Because of the type of snow conditions we encountered, I also recognized running in other sled tracks even out of the river would slow you down. The new Arctic Cat slide rail suspension allowed me to look for crusted over, untouched snow, and that fresh snow provided a lot of speed compared to other guys. While most guys were riding in the bottom of the ditch, I was off in the fresh snow and making time. Again, I didn’t know if I was cheating or not. No one told us we couldn’t ride there, and I knew I was within the boundaries so I kept her pinned.

Later in the race, the torque arm broke on the right side of the rear suspension, which caused the track to run off to the left side. It eventually wore through the tunnel, at which point I was forced to stand up and put as much weight on the opposite side of the sled as possible to keep the track from derailing. I’m not sure how long I rode that way, but it was plenty. I remember coming into the day’s final checkpoint in Crookston standing up, we were able to fix the suspension there so I could continue on.

In some of the pictures from that race you will see a ski strapped to the front of my sled. I carried an extra ski and spindle with me because those early spindles were welded and would break if you hit something hard enough. On the final day of that race, we had to go across Mille Lacs Lake and there were lots of ice heaves. Any one of them could have broke a spindle, fortunately they didn’t.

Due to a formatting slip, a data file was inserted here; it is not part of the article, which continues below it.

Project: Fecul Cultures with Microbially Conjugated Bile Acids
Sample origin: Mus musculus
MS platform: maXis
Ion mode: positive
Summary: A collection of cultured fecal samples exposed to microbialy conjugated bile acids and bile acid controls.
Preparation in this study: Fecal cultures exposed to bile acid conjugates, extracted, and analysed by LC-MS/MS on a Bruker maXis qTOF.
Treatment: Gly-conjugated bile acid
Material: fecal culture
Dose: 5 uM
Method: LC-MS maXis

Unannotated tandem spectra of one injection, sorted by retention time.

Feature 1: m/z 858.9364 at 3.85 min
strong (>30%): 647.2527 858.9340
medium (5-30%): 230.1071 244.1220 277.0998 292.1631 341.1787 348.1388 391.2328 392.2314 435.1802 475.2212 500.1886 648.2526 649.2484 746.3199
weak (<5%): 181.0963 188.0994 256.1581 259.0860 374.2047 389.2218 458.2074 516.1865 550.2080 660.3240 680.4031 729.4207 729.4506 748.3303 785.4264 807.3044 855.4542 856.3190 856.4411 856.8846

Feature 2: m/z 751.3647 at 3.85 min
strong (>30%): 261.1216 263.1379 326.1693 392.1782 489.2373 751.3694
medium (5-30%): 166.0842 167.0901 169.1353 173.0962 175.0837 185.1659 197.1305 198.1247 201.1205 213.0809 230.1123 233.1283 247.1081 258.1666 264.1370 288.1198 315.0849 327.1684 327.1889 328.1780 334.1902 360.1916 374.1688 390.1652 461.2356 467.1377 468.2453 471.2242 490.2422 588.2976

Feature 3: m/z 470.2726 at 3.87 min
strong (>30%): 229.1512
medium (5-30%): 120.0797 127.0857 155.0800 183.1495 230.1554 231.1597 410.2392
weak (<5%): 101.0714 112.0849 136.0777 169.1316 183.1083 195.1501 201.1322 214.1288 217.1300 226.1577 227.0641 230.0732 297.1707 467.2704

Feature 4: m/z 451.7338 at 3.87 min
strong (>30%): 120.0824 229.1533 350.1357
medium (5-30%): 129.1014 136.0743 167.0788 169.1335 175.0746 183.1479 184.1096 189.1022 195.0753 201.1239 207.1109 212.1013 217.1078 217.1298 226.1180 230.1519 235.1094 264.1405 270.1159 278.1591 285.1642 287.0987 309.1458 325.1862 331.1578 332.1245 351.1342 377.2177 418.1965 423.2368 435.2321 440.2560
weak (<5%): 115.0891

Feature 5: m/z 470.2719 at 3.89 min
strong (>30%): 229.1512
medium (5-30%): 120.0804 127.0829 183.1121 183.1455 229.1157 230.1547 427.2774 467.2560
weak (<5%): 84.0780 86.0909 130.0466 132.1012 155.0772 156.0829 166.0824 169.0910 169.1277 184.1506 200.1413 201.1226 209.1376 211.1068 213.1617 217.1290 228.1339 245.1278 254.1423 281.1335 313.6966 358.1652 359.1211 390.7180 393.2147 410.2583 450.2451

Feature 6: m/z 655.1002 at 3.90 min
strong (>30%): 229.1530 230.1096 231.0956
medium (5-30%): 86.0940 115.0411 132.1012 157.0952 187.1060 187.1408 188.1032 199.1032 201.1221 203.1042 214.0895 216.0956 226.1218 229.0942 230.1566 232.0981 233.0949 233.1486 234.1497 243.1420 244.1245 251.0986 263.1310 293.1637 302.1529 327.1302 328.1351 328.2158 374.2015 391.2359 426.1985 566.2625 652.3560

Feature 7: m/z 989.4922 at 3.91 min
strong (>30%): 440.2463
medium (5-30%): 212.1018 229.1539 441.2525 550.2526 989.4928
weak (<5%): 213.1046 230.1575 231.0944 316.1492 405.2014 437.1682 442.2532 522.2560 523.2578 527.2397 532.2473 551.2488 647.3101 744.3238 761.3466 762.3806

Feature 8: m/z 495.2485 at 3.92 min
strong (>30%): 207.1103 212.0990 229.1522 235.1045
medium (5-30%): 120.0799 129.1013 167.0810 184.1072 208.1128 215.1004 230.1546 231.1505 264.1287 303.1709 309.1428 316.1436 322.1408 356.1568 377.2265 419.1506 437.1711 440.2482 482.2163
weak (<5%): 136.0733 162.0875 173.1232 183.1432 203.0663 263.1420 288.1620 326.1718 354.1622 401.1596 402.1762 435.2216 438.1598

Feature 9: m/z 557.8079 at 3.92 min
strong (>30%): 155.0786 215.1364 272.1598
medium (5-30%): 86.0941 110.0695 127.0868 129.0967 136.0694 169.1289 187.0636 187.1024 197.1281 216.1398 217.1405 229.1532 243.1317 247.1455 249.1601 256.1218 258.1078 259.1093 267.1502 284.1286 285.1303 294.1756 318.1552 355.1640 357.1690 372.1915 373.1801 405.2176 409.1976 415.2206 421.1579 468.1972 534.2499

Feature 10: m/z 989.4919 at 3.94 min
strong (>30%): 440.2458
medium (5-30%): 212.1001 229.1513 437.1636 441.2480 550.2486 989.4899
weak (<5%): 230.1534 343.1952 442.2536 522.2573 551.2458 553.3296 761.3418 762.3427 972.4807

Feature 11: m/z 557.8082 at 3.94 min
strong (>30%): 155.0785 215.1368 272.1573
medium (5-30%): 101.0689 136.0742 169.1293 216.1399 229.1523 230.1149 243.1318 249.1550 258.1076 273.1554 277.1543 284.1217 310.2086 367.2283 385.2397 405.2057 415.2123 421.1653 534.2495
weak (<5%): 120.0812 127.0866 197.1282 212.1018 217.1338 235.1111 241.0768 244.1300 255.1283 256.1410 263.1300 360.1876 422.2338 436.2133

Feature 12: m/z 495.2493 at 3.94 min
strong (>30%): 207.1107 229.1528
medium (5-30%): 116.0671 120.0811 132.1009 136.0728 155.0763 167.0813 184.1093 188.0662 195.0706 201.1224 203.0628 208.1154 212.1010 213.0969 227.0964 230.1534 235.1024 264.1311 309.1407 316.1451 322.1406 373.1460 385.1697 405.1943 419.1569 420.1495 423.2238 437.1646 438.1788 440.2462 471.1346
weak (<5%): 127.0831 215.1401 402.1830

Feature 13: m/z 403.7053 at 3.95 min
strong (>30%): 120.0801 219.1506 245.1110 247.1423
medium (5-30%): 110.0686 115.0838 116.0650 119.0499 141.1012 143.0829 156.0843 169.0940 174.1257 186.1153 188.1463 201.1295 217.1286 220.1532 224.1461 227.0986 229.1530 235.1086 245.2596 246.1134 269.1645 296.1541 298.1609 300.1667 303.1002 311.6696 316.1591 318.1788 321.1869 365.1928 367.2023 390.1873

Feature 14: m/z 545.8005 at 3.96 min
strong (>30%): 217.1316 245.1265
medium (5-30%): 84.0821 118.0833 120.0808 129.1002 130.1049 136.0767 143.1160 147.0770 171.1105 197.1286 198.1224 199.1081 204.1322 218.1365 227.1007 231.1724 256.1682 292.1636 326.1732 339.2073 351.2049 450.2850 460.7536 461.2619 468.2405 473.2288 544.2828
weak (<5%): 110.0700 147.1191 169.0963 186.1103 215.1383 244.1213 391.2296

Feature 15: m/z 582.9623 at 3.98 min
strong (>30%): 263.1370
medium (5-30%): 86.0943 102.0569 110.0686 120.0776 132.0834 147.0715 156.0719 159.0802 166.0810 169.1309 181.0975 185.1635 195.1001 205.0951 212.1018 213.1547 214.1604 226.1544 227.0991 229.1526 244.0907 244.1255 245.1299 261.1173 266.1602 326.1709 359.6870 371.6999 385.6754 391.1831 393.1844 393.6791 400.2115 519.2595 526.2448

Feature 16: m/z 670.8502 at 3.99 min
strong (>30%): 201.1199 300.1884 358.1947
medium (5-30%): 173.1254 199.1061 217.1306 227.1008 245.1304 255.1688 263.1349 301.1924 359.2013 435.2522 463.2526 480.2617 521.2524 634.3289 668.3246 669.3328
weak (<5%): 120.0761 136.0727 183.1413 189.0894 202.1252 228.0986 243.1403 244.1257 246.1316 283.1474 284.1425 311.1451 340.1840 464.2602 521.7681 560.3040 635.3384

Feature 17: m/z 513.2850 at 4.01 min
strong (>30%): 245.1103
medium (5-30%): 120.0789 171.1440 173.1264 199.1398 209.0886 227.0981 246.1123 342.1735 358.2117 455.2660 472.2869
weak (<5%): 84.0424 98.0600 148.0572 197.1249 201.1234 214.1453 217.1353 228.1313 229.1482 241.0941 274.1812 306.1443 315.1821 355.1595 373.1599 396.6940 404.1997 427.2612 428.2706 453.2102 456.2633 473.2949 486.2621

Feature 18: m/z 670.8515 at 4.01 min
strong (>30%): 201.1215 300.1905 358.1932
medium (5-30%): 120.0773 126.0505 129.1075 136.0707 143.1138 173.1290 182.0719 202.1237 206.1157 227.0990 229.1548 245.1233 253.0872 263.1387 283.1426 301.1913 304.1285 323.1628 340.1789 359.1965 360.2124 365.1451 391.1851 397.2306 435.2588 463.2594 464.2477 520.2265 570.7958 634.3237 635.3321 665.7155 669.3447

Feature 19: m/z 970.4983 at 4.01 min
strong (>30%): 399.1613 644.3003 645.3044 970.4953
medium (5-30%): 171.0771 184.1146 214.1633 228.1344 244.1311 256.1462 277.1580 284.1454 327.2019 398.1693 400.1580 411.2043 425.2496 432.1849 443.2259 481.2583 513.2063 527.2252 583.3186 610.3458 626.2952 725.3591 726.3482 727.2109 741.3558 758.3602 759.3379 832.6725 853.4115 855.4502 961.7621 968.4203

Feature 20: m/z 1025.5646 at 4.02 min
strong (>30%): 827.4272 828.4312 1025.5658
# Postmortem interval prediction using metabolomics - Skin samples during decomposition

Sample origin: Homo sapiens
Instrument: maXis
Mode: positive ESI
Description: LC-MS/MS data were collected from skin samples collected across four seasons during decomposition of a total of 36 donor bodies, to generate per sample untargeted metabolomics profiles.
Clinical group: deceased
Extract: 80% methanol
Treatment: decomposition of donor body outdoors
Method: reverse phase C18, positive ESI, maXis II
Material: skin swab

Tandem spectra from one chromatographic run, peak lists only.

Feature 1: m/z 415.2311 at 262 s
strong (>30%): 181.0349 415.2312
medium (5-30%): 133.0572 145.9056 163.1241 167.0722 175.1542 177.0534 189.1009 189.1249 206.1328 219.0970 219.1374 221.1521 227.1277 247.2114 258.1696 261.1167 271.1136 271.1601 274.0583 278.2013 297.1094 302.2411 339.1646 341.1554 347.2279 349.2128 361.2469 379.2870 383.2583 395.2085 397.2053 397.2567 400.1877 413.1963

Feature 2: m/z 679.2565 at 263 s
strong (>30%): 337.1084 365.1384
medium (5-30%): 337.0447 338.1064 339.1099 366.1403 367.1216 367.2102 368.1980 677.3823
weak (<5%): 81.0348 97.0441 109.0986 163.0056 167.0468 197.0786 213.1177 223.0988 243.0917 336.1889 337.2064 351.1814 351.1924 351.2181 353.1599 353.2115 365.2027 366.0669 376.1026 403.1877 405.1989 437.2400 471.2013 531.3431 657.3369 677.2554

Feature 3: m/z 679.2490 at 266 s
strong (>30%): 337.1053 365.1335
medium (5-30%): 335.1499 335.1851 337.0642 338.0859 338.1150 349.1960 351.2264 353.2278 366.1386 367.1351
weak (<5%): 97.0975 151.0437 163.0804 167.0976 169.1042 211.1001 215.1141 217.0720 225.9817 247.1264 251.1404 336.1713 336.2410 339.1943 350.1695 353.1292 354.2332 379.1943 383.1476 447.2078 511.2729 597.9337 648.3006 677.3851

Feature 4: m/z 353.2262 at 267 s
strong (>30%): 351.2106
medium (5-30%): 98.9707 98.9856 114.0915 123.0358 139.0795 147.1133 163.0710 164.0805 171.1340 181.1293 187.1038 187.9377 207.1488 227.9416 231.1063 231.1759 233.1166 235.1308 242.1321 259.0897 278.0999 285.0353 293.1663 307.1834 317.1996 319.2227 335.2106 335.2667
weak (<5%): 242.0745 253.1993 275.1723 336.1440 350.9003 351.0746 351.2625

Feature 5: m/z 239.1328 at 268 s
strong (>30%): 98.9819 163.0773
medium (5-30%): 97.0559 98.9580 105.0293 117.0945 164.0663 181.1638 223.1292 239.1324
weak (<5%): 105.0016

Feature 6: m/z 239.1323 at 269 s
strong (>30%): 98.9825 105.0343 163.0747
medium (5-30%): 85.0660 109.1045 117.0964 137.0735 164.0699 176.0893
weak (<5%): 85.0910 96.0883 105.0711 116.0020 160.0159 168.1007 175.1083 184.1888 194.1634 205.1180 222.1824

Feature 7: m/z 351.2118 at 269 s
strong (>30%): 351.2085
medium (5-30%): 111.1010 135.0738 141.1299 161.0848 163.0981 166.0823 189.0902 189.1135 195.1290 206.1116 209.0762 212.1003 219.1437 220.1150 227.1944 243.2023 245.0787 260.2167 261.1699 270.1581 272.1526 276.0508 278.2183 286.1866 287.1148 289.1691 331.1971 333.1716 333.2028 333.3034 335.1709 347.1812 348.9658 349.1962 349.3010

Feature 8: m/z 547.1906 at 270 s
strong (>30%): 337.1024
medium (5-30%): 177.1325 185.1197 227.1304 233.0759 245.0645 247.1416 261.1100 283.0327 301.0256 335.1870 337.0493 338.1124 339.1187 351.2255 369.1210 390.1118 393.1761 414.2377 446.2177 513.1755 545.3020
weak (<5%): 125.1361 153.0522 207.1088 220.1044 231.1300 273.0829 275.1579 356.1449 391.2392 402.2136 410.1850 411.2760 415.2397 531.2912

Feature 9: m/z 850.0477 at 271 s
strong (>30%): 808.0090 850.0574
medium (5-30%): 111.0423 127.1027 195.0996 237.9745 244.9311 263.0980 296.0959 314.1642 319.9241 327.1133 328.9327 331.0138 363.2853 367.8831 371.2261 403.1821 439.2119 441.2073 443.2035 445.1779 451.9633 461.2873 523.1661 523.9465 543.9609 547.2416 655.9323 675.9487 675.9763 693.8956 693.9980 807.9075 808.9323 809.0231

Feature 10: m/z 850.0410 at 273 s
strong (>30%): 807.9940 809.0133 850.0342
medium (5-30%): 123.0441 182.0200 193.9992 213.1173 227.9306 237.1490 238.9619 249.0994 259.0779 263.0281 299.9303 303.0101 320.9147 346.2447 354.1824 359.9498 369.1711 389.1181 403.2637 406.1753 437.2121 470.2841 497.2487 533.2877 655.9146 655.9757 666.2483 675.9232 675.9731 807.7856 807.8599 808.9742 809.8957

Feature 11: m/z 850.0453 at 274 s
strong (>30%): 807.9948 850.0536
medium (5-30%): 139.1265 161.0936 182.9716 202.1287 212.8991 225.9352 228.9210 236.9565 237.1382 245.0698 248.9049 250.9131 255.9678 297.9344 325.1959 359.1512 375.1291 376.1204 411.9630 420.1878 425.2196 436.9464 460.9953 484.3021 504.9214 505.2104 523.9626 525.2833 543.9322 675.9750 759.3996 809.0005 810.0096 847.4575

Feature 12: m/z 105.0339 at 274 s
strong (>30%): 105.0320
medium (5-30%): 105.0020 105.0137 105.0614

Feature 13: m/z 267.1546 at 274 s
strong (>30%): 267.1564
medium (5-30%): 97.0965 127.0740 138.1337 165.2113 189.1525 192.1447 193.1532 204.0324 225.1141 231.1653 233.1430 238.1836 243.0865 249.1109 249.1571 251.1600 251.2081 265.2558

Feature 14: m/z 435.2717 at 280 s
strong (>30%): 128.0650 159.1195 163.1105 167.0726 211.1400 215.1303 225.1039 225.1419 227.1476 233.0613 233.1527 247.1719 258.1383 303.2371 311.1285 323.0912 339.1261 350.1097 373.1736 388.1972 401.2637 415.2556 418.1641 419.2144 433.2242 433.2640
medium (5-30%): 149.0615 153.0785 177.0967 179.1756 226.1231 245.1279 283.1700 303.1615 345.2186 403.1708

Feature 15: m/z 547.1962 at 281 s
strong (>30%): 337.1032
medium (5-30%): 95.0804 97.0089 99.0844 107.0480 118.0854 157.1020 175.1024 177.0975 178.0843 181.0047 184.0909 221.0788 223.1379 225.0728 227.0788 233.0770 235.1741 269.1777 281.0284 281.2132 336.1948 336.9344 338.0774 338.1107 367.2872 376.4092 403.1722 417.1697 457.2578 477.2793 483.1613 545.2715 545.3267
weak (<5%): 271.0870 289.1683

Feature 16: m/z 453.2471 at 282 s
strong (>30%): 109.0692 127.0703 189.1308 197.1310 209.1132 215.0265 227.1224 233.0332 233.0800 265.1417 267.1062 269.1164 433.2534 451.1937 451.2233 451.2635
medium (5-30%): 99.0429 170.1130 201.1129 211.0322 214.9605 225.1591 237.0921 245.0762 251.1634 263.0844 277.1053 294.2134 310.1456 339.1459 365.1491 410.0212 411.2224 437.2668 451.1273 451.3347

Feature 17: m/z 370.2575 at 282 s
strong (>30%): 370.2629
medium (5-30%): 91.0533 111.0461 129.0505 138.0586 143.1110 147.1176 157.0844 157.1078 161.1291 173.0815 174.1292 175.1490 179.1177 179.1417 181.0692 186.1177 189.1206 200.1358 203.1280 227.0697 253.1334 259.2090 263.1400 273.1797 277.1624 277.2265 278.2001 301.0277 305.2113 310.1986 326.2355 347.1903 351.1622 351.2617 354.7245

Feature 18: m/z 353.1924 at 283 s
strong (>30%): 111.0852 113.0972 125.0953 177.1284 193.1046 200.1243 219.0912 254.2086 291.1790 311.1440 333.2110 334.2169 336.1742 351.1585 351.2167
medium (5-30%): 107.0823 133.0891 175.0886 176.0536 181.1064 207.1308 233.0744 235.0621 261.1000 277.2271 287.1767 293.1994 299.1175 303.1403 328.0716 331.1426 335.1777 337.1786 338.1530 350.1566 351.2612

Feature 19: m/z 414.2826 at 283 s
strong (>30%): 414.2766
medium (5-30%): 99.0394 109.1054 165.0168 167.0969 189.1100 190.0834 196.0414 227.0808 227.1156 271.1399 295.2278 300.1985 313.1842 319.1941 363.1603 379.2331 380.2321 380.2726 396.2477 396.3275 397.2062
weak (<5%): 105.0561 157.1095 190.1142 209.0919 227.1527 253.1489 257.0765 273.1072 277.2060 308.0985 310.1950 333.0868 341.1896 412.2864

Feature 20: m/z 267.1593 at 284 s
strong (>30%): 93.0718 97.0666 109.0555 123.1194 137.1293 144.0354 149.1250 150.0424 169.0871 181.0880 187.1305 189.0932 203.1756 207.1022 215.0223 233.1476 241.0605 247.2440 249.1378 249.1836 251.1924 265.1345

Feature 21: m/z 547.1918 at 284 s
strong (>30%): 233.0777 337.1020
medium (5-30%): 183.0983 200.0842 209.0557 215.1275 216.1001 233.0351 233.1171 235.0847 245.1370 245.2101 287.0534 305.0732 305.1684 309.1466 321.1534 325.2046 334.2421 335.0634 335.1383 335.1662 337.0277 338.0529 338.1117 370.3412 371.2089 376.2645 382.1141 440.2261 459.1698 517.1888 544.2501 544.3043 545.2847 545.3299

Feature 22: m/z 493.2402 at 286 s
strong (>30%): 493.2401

Arctic Enterprises VIN plates were simple and sexy

If you take a look at the average times from those early I-500 races, they were actually fairly quick. Those old sleds were light and surprisingly fast in the right conditions. With the slide rail suspension and the big track, that Panther would fly on icy, hard pack surfaces. Even breaking trail it would go 35 to 40 miles per hour. I remember even in the ditches, some of the cars were having a hard time keeping up with us.

This iconic image always makes me think of Dale Cormican winning the I500.

When we approached the finish line in Isle that year, I was first across the line…I had won my first ever race, and it was the I-500. I ended up racing the I-500 four more times and I won it once more in 1969, making me the first back-to-back winner of the race. I kept my 1968 and 1969 sleds from those races, and I never changed anything on them. How you see my 1968 race sled here in these photos is exactly how it was when I finished the race.

Roger Skime, Dale and Ray pose with the 68 Panther and Ryan Simons Christian Bros Racing ZR